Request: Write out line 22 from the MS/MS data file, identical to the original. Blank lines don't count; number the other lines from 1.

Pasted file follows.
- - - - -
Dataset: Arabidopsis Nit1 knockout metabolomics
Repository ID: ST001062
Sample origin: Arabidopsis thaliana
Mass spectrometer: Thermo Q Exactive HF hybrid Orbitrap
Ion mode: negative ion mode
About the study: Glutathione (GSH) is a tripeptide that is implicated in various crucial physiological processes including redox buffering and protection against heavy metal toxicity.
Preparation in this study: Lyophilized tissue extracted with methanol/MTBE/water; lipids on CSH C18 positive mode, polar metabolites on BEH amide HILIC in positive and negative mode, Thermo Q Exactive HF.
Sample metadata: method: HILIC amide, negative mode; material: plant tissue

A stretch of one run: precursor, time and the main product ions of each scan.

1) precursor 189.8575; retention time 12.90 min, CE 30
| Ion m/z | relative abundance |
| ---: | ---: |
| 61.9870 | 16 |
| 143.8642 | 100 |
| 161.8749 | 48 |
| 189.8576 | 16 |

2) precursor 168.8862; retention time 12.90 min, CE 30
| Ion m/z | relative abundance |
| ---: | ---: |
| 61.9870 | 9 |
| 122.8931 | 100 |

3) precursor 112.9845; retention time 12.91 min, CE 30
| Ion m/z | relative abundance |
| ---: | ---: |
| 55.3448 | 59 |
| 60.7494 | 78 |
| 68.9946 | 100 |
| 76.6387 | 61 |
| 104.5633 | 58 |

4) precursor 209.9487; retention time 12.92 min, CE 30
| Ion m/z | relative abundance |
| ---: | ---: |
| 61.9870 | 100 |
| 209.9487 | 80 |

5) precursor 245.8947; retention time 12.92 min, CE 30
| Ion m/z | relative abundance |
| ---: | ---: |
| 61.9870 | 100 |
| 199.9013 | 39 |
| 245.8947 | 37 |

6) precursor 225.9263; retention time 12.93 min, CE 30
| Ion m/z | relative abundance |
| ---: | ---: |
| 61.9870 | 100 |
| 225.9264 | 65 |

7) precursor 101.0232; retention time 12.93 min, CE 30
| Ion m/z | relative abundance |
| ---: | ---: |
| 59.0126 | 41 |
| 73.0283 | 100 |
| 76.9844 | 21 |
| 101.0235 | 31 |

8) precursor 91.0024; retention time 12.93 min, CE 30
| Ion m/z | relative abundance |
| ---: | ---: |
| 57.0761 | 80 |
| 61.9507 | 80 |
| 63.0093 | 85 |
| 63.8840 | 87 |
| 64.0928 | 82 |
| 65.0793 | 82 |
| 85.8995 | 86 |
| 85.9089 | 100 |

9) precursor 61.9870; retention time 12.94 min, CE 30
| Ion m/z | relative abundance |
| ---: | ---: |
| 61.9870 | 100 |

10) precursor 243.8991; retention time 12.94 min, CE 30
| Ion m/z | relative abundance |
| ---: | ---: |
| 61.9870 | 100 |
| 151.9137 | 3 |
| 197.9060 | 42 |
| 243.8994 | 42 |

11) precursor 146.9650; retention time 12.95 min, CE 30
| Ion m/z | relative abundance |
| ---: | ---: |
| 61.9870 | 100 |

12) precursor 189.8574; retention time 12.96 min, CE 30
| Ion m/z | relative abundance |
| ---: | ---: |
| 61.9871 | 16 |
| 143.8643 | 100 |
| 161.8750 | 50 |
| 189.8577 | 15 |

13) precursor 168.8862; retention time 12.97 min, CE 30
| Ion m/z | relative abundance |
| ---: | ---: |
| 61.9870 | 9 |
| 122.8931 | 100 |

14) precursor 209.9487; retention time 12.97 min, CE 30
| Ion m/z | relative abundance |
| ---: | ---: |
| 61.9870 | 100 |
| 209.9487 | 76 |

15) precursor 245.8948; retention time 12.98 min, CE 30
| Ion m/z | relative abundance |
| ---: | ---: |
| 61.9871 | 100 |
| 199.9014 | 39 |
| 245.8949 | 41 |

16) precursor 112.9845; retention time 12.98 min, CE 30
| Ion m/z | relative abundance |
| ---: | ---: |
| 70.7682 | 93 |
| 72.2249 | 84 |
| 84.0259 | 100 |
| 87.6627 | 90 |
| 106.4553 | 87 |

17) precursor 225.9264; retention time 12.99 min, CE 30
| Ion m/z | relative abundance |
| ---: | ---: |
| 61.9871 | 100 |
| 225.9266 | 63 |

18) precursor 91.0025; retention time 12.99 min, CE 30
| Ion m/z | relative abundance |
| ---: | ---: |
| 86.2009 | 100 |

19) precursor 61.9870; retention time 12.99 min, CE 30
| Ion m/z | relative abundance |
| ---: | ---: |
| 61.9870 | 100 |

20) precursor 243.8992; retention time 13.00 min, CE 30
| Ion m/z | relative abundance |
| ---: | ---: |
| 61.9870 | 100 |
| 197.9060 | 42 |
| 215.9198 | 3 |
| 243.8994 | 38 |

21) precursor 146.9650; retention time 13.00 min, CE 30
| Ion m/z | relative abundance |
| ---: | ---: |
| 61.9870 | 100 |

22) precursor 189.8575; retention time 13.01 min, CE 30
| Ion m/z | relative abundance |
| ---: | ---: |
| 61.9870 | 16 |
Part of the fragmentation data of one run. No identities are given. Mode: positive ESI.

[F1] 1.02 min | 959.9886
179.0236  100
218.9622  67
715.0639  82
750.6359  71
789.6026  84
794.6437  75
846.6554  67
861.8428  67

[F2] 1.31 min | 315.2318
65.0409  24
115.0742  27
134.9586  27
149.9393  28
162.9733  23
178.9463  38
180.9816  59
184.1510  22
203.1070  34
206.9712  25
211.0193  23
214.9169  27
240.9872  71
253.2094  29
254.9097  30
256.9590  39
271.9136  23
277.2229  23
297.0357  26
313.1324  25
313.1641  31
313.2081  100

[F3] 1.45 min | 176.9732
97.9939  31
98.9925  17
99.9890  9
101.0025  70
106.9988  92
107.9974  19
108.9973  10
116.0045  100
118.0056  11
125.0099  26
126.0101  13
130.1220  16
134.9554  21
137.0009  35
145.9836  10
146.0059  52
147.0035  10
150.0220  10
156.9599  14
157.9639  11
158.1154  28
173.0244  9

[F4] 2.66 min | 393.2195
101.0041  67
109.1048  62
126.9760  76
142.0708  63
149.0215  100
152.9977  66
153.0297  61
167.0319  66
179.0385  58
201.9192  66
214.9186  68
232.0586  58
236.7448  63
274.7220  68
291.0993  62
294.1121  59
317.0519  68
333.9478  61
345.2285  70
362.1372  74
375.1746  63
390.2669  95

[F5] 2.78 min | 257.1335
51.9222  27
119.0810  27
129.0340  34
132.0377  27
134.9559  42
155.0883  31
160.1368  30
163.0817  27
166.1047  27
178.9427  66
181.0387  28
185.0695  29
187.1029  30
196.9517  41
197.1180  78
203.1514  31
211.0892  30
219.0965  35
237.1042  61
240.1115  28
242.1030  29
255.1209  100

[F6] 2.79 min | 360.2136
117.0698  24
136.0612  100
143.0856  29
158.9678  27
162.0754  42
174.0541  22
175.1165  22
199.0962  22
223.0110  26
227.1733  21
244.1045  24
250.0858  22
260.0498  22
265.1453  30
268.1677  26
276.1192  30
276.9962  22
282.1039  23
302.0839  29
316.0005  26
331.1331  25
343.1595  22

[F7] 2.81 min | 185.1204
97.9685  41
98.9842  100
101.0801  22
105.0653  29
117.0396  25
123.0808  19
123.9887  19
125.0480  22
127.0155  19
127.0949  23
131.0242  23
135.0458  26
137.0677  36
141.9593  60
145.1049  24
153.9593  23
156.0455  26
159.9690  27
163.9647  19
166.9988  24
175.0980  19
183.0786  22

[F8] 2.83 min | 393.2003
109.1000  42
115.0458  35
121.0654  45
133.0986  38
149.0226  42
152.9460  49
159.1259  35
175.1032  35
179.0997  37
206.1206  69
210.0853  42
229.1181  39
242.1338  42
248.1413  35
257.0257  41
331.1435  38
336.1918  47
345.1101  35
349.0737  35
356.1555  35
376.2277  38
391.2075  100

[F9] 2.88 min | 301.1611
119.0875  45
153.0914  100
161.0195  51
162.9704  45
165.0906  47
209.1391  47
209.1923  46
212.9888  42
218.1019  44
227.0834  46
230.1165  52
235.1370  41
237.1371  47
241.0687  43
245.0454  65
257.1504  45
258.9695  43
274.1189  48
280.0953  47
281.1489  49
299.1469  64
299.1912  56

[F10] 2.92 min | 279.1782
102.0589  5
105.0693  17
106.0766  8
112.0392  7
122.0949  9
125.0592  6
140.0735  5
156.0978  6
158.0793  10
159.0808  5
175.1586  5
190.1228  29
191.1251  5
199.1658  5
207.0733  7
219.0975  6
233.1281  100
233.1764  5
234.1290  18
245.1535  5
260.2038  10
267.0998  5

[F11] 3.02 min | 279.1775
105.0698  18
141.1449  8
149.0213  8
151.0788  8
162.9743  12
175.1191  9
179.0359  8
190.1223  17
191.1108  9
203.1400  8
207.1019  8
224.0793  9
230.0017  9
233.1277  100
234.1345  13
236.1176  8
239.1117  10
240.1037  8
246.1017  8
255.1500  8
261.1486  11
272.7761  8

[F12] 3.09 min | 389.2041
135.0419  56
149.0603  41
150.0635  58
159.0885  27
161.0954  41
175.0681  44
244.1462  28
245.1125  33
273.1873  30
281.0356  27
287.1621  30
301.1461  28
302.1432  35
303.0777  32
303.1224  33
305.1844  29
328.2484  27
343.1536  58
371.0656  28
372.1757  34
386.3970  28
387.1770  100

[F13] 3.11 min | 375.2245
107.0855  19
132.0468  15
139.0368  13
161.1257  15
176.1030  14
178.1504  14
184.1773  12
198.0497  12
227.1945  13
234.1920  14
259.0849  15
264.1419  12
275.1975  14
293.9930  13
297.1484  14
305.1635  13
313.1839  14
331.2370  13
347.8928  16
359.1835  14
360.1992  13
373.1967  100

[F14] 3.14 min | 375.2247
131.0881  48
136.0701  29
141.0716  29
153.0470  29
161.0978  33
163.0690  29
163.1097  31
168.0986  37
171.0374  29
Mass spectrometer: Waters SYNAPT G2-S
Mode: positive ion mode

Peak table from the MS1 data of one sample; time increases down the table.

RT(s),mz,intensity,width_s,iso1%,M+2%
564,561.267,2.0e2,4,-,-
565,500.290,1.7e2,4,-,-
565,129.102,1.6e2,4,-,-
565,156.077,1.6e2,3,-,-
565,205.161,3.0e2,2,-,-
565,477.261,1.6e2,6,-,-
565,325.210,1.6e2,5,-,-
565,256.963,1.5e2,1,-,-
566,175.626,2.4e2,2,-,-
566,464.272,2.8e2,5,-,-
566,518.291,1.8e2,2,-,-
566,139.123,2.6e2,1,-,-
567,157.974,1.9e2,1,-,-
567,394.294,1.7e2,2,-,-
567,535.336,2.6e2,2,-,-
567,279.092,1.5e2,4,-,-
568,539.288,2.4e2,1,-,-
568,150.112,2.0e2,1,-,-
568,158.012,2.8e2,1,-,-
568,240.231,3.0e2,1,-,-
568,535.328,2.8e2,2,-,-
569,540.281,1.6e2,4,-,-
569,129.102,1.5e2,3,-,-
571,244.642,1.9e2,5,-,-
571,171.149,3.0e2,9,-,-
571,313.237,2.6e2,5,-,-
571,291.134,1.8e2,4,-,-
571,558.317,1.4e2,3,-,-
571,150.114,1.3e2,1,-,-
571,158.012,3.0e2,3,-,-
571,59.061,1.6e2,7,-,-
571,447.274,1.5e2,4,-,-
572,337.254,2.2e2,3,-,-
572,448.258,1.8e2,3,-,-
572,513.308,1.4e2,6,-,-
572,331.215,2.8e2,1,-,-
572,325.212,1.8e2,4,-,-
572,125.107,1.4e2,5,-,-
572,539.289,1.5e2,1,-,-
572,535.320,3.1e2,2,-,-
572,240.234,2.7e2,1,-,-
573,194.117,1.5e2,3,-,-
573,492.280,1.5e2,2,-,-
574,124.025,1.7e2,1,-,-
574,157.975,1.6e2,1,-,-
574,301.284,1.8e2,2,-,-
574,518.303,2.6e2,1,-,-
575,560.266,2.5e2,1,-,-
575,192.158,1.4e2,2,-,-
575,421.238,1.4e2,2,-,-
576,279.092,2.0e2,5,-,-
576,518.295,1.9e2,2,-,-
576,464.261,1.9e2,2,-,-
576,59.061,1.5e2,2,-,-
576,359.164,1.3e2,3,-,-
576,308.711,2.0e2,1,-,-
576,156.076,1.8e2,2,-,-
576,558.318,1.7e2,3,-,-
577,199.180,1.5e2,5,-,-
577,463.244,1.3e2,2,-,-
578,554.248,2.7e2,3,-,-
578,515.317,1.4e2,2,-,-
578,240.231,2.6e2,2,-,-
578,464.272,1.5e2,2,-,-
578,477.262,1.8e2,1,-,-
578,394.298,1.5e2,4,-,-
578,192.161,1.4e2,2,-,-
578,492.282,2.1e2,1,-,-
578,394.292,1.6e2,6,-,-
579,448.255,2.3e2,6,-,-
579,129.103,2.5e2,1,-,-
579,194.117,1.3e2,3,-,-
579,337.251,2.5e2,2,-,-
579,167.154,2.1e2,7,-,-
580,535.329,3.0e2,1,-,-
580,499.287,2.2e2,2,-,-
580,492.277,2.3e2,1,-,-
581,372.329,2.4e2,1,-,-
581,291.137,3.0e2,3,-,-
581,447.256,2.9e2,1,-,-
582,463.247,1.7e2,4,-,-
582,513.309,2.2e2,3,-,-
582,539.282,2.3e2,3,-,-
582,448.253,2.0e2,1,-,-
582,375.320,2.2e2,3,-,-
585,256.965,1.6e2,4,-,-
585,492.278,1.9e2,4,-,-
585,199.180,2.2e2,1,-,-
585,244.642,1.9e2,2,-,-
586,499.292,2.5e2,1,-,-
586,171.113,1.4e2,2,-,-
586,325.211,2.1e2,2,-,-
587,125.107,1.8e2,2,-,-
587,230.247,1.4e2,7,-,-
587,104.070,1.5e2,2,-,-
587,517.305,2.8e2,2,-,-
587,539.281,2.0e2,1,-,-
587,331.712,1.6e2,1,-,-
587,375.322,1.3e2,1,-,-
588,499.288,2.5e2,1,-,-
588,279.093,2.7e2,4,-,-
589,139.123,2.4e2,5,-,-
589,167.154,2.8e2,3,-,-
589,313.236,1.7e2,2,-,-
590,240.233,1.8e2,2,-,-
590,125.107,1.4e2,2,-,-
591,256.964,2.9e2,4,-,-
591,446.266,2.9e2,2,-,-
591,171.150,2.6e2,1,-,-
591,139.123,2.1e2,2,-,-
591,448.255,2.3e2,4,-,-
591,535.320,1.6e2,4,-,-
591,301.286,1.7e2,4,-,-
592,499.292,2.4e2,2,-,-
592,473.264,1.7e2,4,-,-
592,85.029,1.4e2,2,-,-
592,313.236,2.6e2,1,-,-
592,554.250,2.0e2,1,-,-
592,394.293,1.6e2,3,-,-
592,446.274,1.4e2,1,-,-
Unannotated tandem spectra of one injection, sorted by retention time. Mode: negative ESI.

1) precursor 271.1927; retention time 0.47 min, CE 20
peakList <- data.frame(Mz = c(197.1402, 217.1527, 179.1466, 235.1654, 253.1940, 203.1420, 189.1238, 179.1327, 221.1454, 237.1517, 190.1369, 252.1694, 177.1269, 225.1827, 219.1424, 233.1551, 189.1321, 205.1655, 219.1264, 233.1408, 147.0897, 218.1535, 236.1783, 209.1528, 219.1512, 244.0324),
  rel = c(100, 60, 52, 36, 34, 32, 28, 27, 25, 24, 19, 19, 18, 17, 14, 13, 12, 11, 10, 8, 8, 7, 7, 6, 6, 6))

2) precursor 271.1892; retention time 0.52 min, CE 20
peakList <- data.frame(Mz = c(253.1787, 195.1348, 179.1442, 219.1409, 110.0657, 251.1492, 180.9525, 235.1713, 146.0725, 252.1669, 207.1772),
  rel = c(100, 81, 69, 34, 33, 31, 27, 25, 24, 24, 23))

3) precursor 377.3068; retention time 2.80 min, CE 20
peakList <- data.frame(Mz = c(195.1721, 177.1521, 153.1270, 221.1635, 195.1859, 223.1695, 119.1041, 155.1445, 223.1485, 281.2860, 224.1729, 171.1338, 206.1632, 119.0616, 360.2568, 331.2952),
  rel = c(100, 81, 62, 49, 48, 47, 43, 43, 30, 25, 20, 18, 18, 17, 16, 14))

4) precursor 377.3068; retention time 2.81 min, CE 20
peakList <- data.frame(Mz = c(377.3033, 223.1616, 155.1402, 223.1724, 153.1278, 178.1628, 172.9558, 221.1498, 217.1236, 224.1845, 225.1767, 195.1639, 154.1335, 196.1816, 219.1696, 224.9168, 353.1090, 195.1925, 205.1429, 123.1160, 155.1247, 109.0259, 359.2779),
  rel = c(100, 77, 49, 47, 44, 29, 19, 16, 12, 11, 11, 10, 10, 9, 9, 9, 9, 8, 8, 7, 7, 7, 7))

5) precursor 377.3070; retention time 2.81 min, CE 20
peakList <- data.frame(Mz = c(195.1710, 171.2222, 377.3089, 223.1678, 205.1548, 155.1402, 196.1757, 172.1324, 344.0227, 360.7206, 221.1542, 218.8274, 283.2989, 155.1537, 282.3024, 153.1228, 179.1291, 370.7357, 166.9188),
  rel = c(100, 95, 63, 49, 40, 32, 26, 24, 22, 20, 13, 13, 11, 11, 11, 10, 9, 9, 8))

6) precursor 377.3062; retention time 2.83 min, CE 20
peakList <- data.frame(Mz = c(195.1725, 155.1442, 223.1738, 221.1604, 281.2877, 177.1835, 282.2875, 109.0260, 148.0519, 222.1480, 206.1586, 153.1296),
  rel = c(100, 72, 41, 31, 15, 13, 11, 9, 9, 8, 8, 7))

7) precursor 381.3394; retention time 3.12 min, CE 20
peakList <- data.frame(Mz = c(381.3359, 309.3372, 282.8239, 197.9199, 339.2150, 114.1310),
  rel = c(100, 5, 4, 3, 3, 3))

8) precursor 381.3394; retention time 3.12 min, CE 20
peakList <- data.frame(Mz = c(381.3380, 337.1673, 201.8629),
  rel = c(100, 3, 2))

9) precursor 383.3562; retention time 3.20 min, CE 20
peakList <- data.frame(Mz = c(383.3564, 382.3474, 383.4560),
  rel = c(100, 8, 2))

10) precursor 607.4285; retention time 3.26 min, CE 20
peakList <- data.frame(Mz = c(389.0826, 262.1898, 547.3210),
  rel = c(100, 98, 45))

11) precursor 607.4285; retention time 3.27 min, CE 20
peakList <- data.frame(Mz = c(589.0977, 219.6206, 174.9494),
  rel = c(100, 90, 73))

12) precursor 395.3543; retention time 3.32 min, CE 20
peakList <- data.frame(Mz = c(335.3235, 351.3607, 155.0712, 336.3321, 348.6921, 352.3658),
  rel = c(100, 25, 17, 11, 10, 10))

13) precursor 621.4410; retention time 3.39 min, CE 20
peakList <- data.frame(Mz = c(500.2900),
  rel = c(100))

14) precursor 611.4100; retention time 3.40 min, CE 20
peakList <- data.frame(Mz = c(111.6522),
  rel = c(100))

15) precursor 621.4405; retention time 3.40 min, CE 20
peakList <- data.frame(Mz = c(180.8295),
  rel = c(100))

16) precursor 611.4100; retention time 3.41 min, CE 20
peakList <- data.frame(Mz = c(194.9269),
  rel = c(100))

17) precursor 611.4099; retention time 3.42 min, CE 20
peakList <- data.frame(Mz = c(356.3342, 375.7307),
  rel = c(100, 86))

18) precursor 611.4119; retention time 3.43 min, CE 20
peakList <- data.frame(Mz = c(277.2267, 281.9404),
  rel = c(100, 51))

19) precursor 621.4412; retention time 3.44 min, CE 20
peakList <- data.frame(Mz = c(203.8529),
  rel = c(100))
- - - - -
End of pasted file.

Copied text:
3) precursor 112.9845; retention time 12.91 min, CE 30